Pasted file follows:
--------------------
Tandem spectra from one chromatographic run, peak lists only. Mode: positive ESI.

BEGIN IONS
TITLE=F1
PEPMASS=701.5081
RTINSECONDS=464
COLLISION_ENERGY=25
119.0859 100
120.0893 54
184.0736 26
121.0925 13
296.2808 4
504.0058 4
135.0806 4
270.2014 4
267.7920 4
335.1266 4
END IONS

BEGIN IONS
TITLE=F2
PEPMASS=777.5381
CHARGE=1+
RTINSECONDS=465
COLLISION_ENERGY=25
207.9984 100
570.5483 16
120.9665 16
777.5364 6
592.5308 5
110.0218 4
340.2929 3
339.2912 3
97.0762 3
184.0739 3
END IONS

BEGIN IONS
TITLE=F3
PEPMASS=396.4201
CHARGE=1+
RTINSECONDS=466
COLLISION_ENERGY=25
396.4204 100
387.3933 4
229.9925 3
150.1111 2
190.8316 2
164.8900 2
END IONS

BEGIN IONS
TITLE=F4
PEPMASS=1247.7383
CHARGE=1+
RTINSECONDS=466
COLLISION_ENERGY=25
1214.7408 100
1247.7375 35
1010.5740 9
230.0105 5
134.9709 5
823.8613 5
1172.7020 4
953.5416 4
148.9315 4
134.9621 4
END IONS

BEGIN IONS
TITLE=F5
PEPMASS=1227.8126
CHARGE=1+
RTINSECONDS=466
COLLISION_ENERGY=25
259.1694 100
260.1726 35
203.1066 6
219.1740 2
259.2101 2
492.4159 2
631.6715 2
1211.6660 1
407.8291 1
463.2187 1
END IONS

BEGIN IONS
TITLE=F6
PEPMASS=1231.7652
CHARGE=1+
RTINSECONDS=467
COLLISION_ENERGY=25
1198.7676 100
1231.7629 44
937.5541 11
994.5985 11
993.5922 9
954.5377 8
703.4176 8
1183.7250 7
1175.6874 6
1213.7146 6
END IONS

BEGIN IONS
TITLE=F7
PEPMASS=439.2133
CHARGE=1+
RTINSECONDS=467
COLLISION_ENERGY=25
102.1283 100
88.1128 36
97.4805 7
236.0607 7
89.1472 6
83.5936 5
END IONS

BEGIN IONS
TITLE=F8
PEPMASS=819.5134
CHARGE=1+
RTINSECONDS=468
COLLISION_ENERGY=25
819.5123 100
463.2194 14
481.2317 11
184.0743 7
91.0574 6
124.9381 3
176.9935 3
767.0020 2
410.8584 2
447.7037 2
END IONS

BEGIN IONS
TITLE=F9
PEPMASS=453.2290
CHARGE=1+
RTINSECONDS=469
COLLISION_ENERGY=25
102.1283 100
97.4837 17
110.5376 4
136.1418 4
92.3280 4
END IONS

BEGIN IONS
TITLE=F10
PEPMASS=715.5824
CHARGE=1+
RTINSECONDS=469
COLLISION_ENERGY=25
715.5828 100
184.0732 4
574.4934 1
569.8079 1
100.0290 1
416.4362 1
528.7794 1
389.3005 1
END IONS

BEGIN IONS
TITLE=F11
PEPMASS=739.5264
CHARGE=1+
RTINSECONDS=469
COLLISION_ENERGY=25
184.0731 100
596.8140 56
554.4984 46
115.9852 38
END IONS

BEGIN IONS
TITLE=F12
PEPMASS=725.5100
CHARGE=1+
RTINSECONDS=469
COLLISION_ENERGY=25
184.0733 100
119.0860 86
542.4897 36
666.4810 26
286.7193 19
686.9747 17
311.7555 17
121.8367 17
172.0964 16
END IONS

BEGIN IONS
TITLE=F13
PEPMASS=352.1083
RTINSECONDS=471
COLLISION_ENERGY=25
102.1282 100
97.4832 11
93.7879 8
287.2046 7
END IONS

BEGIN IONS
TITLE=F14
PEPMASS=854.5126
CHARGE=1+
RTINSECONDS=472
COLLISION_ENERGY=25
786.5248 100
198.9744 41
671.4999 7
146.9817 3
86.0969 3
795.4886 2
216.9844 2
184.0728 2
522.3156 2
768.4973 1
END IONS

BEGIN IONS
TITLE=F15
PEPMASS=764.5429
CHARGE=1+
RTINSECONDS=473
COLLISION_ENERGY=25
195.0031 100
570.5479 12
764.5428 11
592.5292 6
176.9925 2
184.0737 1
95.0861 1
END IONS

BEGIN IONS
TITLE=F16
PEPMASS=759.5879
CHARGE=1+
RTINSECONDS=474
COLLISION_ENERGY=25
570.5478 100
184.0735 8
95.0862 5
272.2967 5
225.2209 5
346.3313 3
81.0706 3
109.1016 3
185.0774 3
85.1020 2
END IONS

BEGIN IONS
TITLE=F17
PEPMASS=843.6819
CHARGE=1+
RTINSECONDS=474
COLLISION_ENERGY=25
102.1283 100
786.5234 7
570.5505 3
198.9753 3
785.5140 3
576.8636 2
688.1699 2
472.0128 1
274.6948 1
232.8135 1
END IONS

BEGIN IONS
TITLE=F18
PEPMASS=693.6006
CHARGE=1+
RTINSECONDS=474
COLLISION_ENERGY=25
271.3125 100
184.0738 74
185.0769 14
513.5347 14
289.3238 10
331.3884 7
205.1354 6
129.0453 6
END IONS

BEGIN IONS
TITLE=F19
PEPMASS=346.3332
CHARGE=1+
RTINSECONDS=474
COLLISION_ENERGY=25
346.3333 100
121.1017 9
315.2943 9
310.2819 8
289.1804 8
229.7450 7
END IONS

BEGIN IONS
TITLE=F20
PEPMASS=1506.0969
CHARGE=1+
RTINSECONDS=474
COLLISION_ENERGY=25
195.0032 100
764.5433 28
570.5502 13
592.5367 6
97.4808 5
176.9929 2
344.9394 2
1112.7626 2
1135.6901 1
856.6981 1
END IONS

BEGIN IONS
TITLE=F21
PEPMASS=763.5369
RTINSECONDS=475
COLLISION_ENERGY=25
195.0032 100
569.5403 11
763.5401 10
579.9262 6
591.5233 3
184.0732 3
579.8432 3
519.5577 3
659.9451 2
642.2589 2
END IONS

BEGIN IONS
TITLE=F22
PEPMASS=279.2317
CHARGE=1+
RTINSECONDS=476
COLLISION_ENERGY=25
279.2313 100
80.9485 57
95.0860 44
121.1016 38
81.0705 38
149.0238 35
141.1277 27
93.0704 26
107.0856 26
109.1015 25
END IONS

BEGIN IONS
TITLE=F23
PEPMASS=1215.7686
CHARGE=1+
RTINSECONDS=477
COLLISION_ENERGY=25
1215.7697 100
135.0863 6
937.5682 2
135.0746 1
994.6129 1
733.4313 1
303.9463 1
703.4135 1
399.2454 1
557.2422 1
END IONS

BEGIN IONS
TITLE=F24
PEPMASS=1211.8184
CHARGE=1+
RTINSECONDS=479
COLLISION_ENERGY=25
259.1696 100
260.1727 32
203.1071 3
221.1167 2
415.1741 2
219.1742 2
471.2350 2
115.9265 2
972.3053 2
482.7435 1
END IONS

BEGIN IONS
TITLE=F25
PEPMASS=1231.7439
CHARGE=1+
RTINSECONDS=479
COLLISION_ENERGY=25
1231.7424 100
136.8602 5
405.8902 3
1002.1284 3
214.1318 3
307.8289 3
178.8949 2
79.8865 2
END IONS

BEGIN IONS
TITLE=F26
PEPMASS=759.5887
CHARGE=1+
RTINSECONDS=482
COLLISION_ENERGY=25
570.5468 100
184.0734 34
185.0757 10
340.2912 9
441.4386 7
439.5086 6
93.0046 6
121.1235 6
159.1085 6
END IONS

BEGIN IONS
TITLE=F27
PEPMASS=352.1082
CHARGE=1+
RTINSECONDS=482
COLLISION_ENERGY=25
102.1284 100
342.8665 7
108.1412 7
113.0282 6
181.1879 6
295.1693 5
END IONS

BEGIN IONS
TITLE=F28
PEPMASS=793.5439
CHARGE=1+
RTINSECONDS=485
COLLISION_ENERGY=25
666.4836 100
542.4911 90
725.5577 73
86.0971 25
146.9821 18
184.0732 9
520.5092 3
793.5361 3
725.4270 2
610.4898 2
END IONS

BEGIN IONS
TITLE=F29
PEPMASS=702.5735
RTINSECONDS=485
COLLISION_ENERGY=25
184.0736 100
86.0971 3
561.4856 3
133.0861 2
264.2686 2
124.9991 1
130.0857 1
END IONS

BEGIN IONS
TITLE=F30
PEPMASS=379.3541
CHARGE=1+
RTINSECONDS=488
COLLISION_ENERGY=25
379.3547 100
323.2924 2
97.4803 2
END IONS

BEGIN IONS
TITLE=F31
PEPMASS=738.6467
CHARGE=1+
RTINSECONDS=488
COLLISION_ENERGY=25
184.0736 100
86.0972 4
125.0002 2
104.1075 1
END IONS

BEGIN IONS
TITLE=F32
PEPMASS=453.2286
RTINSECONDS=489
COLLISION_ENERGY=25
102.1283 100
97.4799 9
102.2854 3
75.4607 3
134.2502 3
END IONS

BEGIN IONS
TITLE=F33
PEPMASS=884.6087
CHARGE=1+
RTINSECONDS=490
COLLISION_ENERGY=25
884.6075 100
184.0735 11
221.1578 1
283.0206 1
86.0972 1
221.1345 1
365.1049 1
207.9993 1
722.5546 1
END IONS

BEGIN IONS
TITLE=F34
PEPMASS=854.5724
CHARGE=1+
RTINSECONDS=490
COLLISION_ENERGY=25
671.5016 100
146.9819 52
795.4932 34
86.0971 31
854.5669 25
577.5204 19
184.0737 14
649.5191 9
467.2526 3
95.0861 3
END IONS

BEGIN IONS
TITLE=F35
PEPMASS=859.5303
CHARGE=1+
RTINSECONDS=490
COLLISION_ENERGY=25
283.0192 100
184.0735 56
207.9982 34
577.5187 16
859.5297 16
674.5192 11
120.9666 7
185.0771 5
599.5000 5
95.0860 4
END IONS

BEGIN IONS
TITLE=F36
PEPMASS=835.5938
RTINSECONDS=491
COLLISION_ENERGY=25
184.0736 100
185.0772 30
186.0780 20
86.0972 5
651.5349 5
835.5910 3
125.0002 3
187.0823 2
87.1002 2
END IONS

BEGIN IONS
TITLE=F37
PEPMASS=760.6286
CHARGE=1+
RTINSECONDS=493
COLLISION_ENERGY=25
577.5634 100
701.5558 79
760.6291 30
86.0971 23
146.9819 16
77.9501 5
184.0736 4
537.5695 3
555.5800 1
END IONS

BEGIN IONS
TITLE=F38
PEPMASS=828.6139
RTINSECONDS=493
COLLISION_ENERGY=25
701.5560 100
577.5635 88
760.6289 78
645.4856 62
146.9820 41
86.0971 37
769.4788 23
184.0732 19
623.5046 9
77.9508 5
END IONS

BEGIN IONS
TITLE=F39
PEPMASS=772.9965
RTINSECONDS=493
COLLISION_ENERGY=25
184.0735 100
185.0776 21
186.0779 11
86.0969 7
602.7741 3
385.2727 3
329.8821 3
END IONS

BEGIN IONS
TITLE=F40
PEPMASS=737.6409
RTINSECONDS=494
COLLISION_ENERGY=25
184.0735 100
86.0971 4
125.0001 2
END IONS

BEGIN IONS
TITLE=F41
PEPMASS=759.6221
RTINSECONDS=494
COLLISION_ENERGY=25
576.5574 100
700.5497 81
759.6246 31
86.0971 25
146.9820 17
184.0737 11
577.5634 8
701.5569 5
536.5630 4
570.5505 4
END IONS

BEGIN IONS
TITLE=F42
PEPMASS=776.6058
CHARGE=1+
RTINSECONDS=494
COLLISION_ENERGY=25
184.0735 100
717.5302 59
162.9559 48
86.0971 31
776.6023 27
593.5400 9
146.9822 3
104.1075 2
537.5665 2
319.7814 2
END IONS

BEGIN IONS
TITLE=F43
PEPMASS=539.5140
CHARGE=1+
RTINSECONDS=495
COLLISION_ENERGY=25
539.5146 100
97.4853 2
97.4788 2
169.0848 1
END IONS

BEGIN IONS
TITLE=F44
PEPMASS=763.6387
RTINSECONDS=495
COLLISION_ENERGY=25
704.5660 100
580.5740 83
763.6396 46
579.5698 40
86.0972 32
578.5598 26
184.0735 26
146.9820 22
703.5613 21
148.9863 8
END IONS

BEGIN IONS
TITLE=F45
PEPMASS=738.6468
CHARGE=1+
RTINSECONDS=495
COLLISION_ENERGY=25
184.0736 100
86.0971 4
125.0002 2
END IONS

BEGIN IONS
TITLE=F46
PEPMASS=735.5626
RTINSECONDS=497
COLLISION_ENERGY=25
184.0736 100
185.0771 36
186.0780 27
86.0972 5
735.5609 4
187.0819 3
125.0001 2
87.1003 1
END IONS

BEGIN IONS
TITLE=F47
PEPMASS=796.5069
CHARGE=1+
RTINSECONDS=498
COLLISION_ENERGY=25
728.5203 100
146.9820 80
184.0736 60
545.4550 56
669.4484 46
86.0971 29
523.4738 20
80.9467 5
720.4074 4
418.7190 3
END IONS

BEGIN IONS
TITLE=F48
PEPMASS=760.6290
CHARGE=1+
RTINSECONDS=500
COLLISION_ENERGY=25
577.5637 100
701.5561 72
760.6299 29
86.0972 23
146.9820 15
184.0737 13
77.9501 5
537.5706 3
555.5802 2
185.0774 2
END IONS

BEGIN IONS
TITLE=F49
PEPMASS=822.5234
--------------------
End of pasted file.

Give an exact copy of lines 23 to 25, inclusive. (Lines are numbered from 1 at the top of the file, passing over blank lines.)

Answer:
COLLISION_ENERGY=25
207.9984 100
570.5483 16